‘The Red Door – and other myths’ explores contemporary Chinese philosophy and aesthetic, and the interplay between the artefacts of an intricate history of cultural invasions and their expression in contemporary landscapes, by juxtaposing graphic elements and cultural or personal symbols and metaphors, and creating a dynamic that can only be interpreted by the viewer in the third person, as I felt I was interpreting the life I saw and felt around me in Beijing.

One of the biggest but most obvious challenges of preparing the work for this show was to avoid creating a ‘travelogue’ or a colonial collectors itemisation of anthropological and cultural curios. Similarly, reference to Communism and the Dynasties, although necessary, had to avoid the blatant and banal. In Beijing I found myself continually aware of the synergies and tensions between translucent layerings of the paraphernalia attended by the multitude of influences on modern Chinese life, and found that my artistic interest in expressions of dimensionality - mechanical, temporal, cultural, conceptual and philosophical, found ready voice in this environment.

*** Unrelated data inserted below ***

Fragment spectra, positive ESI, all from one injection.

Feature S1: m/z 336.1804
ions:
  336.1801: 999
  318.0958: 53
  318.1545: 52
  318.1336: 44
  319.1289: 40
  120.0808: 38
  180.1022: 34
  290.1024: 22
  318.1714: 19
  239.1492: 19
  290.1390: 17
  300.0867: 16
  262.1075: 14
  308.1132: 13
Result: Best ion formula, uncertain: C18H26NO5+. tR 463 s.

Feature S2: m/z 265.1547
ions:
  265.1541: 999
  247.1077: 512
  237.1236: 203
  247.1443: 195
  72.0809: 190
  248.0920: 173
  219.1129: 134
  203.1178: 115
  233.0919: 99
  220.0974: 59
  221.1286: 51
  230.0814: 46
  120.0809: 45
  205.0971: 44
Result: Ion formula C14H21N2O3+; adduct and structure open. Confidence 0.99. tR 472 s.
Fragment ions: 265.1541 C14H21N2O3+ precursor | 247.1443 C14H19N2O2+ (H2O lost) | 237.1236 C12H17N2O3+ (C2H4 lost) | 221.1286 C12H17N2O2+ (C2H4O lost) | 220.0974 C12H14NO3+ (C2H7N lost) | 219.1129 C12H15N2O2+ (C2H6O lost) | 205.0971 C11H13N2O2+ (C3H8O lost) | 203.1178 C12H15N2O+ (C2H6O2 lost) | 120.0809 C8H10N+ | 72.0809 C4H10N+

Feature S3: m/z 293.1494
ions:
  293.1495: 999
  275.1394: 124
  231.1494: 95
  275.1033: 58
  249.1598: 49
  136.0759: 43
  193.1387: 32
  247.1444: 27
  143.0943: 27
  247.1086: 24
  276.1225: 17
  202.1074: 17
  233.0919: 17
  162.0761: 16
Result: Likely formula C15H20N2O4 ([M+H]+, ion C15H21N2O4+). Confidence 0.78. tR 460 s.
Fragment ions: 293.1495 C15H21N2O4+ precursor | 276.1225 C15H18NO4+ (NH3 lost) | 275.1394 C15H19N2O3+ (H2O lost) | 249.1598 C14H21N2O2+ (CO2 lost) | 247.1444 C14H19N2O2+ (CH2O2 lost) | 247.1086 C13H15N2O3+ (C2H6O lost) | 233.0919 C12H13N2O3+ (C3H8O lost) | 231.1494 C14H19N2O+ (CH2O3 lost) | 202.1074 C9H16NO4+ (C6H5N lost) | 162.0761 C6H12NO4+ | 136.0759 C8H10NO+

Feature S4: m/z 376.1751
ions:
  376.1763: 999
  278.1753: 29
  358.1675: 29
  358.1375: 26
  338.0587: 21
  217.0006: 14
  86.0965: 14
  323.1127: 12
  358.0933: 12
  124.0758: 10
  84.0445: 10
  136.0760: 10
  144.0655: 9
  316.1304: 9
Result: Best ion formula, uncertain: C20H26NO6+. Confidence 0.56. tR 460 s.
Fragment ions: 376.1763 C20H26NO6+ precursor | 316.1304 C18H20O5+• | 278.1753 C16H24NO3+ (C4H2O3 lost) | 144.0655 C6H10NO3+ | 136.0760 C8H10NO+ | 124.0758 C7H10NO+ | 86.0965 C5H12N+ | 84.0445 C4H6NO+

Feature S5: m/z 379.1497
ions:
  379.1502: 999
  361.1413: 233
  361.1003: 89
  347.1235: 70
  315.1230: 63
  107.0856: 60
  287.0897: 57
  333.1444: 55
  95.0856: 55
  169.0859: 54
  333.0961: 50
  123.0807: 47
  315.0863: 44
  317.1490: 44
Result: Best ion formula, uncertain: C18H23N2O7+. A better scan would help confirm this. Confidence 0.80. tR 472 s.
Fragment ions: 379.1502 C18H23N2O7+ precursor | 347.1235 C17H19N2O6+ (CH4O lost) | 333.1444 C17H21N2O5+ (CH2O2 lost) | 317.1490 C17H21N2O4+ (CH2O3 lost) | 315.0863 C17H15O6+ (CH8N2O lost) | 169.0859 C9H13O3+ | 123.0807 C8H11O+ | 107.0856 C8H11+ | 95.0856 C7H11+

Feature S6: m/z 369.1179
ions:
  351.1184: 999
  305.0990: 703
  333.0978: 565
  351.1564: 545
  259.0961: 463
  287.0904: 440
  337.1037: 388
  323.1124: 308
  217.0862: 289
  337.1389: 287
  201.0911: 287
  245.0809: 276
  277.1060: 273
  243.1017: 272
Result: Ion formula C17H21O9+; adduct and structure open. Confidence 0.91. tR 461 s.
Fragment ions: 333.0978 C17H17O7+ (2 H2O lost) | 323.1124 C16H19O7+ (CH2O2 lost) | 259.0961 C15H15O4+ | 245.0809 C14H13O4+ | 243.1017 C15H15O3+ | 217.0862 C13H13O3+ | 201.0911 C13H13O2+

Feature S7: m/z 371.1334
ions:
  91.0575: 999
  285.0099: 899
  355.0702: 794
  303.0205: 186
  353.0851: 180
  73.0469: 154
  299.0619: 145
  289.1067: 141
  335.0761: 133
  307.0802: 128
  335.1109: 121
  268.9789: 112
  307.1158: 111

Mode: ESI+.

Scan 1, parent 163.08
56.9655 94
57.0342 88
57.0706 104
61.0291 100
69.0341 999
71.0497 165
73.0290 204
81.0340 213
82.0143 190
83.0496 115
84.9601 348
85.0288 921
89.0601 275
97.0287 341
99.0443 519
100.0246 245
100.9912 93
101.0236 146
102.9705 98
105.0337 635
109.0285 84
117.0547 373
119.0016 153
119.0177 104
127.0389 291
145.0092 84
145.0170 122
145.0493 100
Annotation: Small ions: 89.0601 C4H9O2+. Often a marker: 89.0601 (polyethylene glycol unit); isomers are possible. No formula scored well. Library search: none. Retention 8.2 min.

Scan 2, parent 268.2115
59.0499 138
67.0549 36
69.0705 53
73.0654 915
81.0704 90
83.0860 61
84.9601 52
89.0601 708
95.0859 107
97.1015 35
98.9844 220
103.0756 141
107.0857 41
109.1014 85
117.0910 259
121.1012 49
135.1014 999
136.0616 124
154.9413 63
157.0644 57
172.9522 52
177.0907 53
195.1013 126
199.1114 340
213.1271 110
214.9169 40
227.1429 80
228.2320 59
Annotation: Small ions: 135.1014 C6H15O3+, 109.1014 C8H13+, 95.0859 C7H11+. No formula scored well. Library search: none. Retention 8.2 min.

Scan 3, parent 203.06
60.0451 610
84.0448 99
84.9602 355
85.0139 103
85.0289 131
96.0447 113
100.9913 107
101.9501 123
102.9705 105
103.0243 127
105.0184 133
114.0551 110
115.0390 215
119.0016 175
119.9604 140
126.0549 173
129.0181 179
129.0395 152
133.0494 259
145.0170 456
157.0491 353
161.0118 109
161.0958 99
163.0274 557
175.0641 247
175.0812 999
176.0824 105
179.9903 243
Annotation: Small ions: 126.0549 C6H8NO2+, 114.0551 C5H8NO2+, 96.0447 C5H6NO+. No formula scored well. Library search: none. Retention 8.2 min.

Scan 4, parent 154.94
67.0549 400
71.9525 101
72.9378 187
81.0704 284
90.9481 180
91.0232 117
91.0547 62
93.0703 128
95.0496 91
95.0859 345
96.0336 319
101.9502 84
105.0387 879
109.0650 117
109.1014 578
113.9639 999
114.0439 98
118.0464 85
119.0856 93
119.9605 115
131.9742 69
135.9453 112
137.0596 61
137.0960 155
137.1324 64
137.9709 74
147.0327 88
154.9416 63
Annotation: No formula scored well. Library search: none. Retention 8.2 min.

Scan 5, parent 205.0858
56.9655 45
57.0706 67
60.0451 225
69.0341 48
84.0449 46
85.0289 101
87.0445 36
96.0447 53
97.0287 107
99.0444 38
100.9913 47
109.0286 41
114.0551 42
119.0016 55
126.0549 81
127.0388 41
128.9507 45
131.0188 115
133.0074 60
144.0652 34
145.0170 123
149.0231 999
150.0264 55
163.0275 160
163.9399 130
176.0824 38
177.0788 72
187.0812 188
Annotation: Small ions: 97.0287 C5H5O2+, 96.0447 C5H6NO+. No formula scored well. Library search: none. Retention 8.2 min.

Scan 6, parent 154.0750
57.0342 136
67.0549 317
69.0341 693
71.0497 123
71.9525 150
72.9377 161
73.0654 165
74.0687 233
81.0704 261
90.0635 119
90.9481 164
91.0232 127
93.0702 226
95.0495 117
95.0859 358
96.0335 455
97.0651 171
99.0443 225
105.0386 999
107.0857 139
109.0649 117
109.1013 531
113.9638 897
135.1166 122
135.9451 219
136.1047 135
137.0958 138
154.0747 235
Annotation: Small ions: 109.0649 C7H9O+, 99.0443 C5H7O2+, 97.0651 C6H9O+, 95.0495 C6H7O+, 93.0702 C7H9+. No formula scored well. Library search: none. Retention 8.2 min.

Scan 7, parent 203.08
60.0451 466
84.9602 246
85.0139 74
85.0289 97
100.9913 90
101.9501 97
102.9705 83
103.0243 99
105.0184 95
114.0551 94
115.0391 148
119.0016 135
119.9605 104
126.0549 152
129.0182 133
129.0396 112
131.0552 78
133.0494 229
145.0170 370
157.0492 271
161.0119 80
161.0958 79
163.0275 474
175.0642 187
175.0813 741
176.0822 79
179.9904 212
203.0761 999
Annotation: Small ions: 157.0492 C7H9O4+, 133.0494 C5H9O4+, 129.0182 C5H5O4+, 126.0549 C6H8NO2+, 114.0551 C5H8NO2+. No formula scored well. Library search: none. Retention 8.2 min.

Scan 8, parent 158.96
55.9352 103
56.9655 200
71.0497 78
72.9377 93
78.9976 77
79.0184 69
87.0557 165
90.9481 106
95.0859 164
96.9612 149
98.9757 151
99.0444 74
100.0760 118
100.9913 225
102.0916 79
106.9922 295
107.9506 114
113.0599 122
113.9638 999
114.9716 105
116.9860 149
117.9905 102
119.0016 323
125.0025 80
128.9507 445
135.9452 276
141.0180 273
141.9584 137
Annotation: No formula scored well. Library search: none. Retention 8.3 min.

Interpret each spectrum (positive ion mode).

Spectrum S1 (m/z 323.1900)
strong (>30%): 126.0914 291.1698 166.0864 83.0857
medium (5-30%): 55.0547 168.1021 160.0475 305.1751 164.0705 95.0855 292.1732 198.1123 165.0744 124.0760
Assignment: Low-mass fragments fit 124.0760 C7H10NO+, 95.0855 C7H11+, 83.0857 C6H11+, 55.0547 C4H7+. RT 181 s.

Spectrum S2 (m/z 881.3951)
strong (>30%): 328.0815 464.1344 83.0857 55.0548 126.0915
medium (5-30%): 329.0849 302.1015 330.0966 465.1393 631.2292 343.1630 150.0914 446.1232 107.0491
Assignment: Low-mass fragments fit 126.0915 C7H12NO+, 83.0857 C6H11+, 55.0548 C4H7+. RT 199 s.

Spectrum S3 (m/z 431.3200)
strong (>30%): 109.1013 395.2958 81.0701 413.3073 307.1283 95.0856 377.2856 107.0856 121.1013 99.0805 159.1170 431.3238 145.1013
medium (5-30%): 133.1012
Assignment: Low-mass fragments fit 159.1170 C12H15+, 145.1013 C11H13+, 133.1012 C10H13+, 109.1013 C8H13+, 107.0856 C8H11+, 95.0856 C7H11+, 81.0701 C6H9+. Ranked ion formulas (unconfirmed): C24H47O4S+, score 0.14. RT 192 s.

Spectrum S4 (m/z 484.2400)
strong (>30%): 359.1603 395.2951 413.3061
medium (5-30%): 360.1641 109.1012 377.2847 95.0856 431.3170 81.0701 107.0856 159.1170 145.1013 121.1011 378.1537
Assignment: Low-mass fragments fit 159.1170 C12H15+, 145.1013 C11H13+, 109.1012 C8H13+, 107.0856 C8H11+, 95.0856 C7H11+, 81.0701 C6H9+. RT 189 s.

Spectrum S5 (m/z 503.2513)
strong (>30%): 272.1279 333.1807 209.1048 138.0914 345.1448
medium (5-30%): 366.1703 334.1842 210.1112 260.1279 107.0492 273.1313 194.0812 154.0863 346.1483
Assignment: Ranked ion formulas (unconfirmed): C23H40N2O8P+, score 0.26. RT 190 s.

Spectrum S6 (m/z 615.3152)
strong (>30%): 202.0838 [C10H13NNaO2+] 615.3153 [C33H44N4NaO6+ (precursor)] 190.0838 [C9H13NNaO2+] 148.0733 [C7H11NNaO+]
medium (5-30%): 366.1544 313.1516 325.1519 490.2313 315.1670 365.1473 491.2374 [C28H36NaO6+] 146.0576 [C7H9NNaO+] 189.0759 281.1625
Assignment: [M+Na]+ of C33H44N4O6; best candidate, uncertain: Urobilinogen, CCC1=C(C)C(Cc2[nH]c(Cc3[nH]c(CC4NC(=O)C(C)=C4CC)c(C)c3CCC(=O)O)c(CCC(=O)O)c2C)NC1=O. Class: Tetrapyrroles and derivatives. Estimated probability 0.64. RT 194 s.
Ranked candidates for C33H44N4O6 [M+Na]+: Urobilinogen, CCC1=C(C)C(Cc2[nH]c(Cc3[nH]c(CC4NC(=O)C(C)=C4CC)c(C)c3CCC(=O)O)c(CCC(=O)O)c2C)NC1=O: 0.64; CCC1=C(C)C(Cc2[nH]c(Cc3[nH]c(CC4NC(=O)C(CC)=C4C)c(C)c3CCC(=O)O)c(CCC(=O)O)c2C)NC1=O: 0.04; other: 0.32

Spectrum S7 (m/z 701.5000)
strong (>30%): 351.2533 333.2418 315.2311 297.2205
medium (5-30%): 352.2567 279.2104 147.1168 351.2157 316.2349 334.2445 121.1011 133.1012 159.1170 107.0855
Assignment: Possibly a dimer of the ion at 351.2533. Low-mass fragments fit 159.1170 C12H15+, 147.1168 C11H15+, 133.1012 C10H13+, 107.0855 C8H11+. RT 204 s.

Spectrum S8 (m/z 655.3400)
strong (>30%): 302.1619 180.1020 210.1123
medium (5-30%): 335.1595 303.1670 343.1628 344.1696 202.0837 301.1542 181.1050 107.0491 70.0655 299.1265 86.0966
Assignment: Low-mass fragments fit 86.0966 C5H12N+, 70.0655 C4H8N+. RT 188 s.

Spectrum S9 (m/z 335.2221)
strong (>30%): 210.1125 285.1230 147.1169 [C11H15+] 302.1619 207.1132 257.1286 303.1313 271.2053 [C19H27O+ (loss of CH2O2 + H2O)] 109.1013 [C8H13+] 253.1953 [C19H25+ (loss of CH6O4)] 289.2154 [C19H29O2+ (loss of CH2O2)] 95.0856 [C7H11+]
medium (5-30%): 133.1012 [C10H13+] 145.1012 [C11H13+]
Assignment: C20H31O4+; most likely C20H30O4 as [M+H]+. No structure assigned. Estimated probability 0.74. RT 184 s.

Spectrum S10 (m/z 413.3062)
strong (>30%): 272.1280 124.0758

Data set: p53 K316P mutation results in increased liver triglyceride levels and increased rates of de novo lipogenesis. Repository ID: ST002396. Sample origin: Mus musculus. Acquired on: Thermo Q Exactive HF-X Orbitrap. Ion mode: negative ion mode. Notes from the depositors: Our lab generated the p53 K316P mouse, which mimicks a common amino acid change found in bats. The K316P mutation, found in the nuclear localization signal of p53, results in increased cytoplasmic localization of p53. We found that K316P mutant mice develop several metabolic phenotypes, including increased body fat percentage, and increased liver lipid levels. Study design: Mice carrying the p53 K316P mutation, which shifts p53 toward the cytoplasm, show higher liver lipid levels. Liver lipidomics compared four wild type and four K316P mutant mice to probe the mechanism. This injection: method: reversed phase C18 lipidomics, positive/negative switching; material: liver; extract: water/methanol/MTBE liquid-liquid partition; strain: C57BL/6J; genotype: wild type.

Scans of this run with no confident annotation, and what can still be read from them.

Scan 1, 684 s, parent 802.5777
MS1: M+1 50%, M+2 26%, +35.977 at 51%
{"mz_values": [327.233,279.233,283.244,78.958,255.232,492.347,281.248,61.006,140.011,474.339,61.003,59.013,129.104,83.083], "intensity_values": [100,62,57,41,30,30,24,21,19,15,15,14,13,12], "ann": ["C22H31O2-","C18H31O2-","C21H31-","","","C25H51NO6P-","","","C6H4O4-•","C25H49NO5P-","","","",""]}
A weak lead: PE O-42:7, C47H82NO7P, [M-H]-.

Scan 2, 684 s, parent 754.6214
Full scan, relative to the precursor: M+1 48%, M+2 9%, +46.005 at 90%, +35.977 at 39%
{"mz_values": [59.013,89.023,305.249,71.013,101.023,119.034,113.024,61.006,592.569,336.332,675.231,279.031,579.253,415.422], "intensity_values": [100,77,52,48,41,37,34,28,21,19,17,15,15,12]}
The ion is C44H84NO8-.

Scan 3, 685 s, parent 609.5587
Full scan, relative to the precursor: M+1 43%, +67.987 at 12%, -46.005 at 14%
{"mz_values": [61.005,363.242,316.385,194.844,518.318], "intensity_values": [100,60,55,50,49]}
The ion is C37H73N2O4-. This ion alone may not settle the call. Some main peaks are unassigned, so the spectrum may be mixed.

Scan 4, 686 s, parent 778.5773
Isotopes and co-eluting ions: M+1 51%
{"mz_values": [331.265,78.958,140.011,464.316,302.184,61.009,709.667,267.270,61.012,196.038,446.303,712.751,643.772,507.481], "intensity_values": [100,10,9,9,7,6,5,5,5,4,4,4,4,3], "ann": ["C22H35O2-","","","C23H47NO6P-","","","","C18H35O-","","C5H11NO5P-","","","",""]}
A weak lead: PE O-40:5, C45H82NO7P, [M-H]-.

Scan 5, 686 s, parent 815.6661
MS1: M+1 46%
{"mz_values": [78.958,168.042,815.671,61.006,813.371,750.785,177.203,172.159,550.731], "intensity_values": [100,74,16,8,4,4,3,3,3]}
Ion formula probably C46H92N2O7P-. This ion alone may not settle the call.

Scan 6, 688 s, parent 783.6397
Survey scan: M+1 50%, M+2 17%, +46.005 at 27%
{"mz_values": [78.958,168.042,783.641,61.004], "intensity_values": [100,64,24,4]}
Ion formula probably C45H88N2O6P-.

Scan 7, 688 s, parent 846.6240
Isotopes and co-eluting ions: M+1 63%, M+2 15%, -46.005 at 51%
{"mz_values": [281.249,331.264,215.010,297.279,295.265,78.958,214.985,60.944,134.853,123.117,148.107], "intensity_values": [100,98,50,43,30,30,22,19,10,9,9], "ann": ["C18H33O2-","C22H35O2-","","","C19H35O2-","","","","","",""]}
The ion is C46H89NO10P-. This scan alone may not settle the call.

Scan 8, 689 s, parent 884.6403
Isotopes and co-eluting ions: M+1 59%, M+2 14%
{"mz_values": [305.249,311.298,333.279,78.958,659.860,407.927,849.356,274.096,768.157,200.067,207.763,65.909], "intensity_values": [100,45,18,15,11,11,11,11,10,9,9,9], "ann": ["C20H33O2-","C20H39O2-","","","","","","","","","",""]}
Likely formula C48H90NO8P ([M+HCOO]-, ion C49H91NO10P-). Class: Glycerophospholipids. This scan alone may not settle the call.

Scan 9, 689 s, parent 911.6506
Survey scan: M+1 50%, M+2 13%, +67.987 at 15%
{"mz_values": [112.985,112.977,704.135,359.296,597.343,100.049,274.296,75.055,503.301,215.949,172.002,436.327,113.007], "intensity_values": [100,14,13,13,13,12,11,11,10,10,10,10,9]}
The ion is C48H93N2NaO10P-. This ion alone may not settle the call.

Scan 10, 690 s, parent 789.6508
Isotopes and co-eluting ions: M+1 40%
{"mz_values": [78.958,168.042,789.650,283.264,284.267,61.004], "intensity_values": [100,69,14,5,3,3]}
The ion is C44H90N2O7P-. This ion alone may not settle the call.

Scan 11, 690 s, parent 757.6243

The works are ‘layered’ to indicate the ‘layering’ of values and time as a multi-dimensional objects construct. Images or metaphors sometimes ‘bleed through’ to each other, and sometimes obscure each other. In my works I use ‘acquired objects’ as well as my own drawing and painting, and photographs that I take and manipulate. I select images as metaphors for certain concepts or conditions.
 
2007  Michèle Devèze
 


 
things of flesh and stone 
ARTIST STATEMENT

 

 
The last few years have been very important emotionally and artistically for me, and I feel that I have reached a watershed in my artistic development, and maturity in my creative responses to important personal occasions and my emotional processing of these events. These events have resulted in a body of work exploring and expressing the emotional landscape that I have traveled over the past few years. To deal with new experiences and understandings I had to invent new processes of rationalisation; similarly, to express these emotions and understandings, I needed to invent a suitable depictive process.